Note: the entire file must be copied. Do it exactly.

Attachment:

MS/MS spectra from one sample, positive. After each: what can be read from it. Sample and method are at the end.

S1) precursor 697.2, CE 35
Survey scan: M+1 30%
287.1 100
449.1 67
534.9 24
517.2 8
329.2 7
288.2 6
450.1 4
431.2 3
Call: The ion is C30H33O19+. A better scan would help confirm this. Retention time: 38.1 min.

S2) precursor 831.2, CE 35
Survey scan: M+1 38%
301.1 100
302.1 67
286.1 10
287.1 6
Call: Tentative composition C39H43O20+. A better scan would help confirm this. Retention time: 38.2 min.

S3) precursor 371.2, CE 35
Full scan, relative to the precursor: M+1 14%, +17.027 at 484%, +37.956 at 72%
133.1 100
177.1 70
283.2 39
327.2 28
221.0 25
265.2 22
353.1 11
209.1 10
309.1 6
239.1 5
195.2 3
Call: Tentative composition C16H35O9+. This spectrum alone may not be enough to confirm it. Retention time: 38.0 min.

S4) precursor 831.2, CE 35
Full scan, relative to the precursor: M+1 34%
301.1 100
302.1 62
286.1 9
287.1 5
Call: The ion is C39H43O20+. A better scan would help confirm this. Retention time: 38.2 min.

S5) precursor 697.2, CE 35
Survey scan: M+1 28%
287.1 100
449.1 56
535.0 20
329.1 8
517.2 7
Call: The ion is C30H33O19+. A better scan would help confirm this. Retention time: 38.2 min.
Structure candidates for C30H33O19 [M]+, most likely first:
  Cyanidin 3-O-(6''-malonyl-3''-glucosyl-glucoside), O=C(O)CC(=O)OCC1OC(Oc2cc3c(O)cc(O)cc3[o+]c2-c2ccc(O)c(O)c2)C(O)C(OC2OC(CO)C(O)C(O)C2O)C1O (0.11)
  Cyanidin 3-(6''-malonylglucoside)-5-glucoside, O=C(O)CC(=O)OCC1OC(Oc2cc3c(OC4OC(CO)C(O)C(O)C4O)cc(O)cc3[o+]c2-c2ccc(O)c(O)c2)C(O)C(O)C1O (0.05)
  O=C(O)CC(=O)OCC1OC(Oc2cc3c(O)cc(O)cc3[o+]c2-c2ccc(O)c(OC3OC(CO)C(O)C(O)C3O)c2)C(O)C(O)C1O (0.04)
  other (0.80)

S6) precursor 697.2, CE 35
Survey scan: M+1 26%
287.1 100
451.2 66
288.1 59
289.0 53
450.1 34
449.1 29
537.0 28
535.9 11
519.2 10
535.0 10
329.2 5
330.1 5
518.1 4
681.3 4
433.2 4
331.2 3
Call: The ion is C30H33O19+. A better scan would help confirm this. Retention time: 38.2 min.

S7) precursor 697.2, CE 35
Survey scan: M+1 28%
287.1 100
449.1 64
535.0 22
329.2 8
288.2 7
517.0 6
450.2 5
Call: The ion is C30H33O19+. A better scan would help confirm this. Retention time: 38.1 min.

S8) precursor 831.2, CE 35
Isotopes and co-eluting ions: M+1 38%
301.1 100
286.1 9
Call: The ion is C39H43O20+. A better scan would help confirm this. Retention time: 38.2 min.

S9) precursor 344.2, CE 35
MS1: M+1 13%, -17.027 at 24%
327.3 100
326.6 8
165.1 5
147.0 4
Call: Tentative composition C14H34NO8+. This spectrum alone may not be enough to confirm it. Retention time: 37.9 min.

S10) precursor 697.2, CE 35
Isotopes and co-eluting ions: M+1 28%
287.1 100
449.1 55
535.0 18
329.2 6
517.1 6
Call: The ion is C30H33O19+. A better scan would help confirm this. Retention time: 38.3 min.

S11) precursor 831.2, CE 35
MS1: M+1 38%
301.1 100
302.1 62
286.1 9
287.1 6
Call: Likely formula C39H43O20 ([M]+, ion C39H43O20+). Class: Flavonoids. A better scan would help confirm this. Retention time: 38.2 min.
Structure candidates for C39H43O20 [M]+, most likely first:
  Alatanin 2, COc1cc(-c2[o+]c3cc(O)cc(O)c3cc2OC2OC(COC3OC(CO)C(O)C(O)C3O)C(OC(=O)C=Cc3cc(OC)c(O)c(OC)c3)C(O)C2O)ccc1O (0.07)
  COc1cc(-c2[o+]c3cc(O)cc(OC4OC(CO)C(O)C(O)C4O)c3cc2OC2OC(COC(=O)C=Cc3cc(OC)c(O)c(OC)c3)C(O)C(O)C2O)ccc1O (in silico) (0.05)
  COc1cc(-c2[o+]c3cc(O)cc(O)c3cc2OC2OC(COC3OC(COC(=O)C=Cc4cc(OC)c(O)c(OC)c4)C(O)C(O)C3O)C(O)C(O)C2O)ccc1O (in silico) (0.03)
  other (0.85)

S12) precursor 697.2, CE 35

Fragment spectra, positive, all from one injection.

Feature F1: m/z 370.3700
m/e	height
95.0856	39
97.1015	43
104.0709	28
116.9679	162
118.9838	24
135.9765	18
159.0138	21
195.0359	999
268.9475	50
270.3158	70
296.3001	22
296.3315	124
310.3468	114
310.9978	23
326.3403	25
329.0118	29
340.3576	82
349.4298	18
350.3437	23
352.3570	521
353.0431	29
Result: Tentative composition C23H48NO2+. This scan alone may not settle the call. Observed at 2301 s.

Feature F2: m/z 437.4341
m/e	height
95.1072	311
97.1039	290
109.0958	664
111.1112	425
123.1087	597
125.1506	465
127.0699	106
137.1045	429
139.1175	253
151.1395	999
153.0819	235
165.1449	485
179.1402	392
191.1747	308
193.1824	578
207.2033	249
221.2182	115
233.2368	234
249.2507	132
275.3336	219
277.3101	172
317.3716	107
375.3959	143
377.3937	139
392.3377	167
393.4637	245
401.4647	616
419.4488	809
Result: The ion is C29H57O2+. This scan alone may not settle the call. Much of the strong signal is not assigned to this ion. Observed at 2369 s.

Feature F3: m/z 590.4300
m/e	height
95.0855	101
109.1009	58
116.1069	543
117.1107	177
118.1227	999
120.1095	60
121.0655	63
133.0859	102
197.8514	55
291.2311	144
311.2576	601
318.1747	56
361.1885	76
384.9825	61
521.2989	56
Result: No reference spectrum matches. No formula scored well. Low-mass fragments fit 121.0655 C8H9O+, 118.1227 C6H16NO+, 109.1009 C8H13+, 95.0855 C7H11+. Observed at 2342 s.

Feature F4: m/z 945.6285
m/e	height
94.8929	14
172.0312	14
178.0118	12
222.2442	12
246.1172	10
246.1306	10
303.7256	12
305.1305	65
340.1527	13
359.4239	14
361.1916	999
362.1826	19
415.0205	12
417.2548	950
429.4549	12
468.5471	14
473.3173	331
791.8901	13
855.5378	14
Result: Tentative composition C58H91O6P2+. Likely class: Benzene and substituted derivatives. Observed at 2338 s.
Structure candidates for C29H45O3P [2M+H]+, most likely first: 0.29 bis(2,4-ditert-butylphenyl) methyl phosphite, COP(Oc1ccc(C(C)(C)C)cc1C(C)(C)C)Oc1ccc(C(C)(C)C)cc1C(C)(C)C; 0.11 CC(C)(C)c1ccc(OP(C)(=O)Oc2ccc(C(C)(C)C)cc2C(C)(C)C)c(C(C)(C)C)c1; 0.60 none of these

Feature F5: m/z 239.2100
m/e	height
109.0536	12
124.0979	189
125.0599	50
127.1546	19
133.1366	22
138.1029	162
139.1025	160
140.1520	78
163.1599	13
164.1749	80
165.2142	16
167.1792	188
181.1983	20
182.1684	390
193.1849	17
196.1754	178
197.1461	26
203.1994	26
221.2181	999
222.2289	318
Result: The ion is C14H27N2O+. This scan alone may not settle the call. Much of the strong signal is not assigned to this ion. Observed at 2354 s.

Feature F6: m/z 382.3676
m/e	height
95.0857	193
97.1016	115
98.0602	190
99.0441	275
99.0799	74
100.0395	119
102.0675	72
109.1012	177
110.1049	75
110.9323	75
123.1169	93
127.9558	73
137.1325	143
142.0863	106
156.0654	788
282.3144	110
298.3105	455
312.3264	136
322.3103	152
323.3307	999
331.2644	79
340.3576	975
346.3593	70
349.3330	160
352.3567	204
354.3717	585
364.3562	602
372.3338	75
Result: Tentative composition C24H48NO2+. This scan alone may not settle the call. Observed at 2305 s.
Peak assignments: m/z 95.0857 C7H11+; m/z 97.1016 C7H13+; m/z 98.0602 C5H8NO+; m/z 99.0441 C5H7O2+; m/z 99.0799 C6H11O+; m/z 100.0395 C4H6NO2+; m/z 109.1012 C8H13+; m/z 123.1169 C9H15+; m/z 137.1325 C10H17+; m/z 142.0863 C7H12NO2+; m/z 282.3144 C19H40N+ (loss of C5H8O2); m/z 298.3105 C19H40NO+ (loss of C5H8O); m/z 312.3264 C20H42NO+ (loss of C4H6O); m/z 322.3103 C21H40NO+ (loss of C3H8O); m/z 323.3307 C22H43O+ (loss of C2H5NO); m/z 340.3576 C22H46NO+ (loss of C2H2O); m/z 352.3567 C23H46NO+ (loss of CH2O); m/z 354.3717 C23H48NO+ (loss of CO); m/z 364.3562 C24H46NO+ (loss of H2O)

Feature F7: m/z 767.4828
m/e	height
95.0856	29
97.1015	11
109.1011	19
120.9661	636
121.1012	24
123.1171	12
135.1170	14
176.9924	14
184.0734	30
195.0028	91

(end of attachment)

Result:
MS/MS spectra from one sample, positive. After each: what can be read from it. Sample and method are at the end.

S1) precursor 697.2, CE 35
Survey scan: M+1 30%
287.1 100
449.1 67
534.9 24
517.2 8
329.2 7
288.2 6
450.1 4
431.2 3
Call: The ion is C30H33O19+. A better scan would help confirm this. Retention time: 38.1 min.

S2) precursor 831.2, CE 35
Survey scan: M+1 38%
301.1 100
302.1 67
286.1 10
287.1 6
Call: Tentative composition C39H43O20+. A better scan would help confirm this. Retention time: 38.2 min.

S3) precursor 371.2, CE 35
Full scan, relative to the precursor: M+1 14%, +17.027 at 484%, +37.956 at 72%
133.1 100
177.1 70
283.2 39
327.2 28
221.0 25
265.2 22
353.1 11
209.1 10
309.1 6
239.1 5
195.2 3
Call: Tentative composition C16H35O9+. This spectrum alone may not be enough to confirm it. Retention time: 38.0 min.

S4) precursor 831.2, CE 35
Full scan, relative to the precursor: M+1 34%
301.1 100
302.1 62
286.1 9
287.1 5
Call: The ion is C39H43O20+. A better scan would help confirm this. Retention time: 38.2 min.

S5) precursor 697.2, CE 35
Survey scan: M+1 28%
287.1 100
449.1 56
535.0 20
329.1 8
517.2 7
Call: The ion is C30H33O19+. A better scan would help confirm this. Retention time: 38.2 min.
Structure candidates for C30H33O19 [M]+, most likely first:
  Cyanidin 3-O-(6''-malonyl-3''-glucosyl-glucoside), O=C(O)CC(=O)OCC1OC(Oc2cc3c(O)cc(O)cc3[o+]c2-c2ccc(O)c(O)c2)C(O)C(OC2OC(CO)C(O)C(O)C2O)C1O (0.11)
  Cyanidin 3-(6''-malonylglucoside)-5-glucoside, O=C(O)CC(=O)OCC1OC(Oc2cc3c(OC4OC(CO)C(O)C(O)C4O)cc(O)cc3[o+]c2-c2ccc(O)c(O)c2)C(O)C(O)C1O (0.05)
  O=C(O)CC(=O)OCC1OC(Oc2cc3c(O)cc(O)cc3[o+]c2-c2ccc(O)c(OC3OC(CO)C(O)C(O)C3O)c2)C(O)C(O)C1O (0.04)
  other (0.80)

S6) precursor 697.2, CE 35
Survey scan: M+1 26%
287.1 100
451.2 66
288.1 59
289.0 53
450.1 34
449.1 29
537.0 28
535.9 11
519.2 10
535.0 10
329.2 5
330.1 5
518.1 4
681.3 4
433.2 4
331.2 3
Call: The ion is C30H33O19+. A better scan would help confirm this. Retention time: 38.2 min.

S7) precursor 697.2, CE 35
Survey scan: M+1 28%
287.1 100
449.1 64
535.0 22
329.2 8
288.2 7
517.0 6
450.2 5
Call: The ion is C30H33O19+. A better scan would help confirm this. Retention time: 38.1 min.

S8) precursor 831.2, CE 35
Isotopes and co-eluting ions: M+1 38%
301.1 100
286.1 9
Call: The ion is C39H43O20+. A better scan would help confirm this. Retention time: 38.2 min.

S9) precursor 344.2, CE 35
MS1: M+1 13%, -17.027 at 24%
327.3 100
326.6 8
165.1 5
147.0 4
Call: Tentative composition C14H34NO8+. This spectrum alone may not be enough to confirm it. Retention time: 37.9 min.

S10) precursor 697.2, CE 35
Isotopes and co-eluting ions: M+1 28%
287.1 100
449.1 55
535.0 18
329.2 6
517.1 6
Call: The ion is C30H33O19+. A better scan would help confirm this. Retention time: 38.3 min.

S11) precursor 831.2, CE 35
MS1: M+1 38%
301.1 100
302.1 62
286.1 9
287.1 6
Call: Likely formula C39H43O20 ([M]+, ion C39H43O20+). Class: Flavonoids. A better scan would help confirm this. Retention time: 38.2 min.
Structure candidates for C39H43O20 [M]+, most likely first:
  Alatanin 2, COc1cc(-c2[o+]c3cc(O)cc(O)c3cc2OC2OC(COC3OC(CO)C(O)C(O)C3O)C(OC(=O)C=Cc3cc(OC)c(O)c(OC)c3)C(O)C2O)ccc1O (0.07)
  COc1cc(-c2[o+]c3cc(O)cc(OC4OC(CO)C(O)C(O)C4O)c3cc2OC2OC(COC(=O)C=Cc3cc(OC)c(O)c(OC)c3)C(O)C(O)C2O)ccc1O (in silico) (0.05)
  COc1cc(-c2[o+]c3cc(O)cc(O)c3cc2OC2OC(COC3OC(COC(=O)C=Cc4cc(OC)c(O)c(OC)c4)C(O)C(O)C3O)C(O)C(O)C2O)ccc1O (in silico) (0.03)
  other (0.85)

S12) precursor 697.2, CE 35

Fragment spectra, positive, all from one injection.

Feature F1: m/z 370.3700
m/e	height
95.0856	39
97.1015	43
104.0709	28
116.9679	162
118.9838	24
135.9765	18
159.0138	21
195.0359	999
268.9475	50
270.3158	70
296.3001	22
296.3315	124
310.3468	114
310.9978	23
326.3403	25
329.0118	29
340.3576	82
349.4298	18
350.3437	23
352.3570	521
353.0431	29
Result: Tentative composition C23H48NO2+. This scan alone may not settle the call. Observed at 2301 s.

Feature F2: m/z 437.4341
m/e	height
95.1072	311
97.1039	290
109.0958	664
111.1112	425
123.1087	597
125.1506	465
127.0699	106
137.1045	429
139.1175	253
151.1395	999
153.0819	235
165.1449	485
179.1402	392
191.1747	308
193.1824	578
207.2033	249
221.2182	115
233.2368	234
249.2507	132
275.3336	219
277.3101	172
317.3716	107
375.3959	143
377.3937	139
392.3377	167
393.4637	245
401.4647	616
419.4488	809
Result: The ion is C29H57O2+. This scan alone may not settle the call. Much of the strong signal is not assigned to this ion. Observed at 2369 s.

Feature F3: m/z 590.4300
m/e	height
95.0855	101
109.1009	58
116.1069	543
117.1107	177
118.1227	999
120.1095	60
121.0655	63
133.0859	102
197.8514	55
291.2311	144
311.2576	601
318.1747	56
361.1885	76
384.9825	61
521.2989	56
Result: No reference spectrum matches. No formula scored well. Low-mass fragments fit 121.0655 C8H9O+, 118.1227 C6H16NO+, 109.1009 C8H13+, 95.0855 C7H11+. Observed at 2342 s.

Feature F4: m/z 945.6285
m/e	height
94.8929	14
172.0312	14
178.0118	12
222.2442	12
246.1172	10
246.1306	10
303.7256	12
305.1305	65
340.1527	13
359.4239	14
361.1916	999
362.1826	19
415.0205	12
417.2548	950
429.4549	12
468.5471	14
473.3173	331
791.8901	13
855.5378	14
Result: Tentative composition C58H91O6P2+. Likely class: Benzene and substituted derivatives. Observed at 2338 s.
Structure candidates for C29H45O3P [2M+H]+, most likely first: 0.29 bis(2,4-ditert-butylphenyl) methyl phosphite, COP(Oc1ccc(C(C)(C)C)cc1C(C)(C)C)Oc1ccc(C(C)(C)C)cc1C(C)(C)C; 0.11 CC(C)(C)c1ccc(OP(C)(=O)Oc2ccc(C(C)(C)C)cc2C(C)(C)C)c(C(C)(C)C)c1; 0.60 none of these

Feature F5: m/z 239.2100
m/e	height
109.0536	12
124.0979	189
125.0599	50
127.1546	19
133.1366	22
138.1029	162
139.1025	160
140.1520	78
163.1599	13
164.1749	80
165.2142	16
167.1792	188
181.1983	20
182.1684	390
193.1849	17
196.1754	178
197.1461	26
203.1994	26
221.2181	999
222.2289	318
Result: The ion is C14H27N2O+. This scan alone may not settle the call. Much of the strong signal is not assigned to this ion. Observed at 2354 s.

Feature F6: m/z 382.3676
m/e	height
95.0857	193
97.1016	115
98.0602	190
99.0441	275
99.0799	74
100.0395	119
102.0675	72
109.1012	177
110.1049	75
110.9323	75
123.1169	93
127.9558	73
137.1325	143
142.0863	106
156.0654	788
282.3144	110
298.3105	455
312.3264	136
322.3103	152
323.3307	999
331.2644	79
340.3576	975
346.3593	70
349.3330	160
352.3567	204
354.3717	585
364.3562	602
372.3338	75
Result: Tentative composition C24H48NO2+. This scan alone may not settle the call. Observed at 2305 s.
Peak assignments: m/z 95.0857 C7H11+; m/z 97.1016 C7H13+; m/z 98.0602 C5H8NO+; m/z 99.0441 C5H7O2+; m/z 99.0799 C6H11O+; m/z 100.0395 C4H6NO2+; m/z 109.1012 C8H13+; m/z 123.1169 C9H15+; m/z 137.1325 C10H17+; m/z 142.0863 C7H12NO2+; m/z 282.3144 C19H40N+ (loss of C5H8O2); m/z 298.3105 C19H40NO+ (loss of C5H8O); m/z 312.3264 C20H42NO+ (loss of C4H6O); m/z 322.3103 C21H40NO+ (loss of C3H8O); m/z 323.3307 C22H43O+ (loss of C2H5NO); m/z 340.3576 C22H46NO+ (loss of C2H2O); m/z 352.3567 C23H46NO+ (loss of CH2O); m/z 354.3717 C23H48NO+ (loss of CO); m/z 364.3562 C24H46NO+ (loss of H2O)

Feature F7: m/z 767.4828
m/e	height
95.0856	29
97.1015	11
109.1011	19
120.9661	636
121.1012	24
123.1171	12
135.1170	14
176.9924	14
184.0734	30
195.0028	91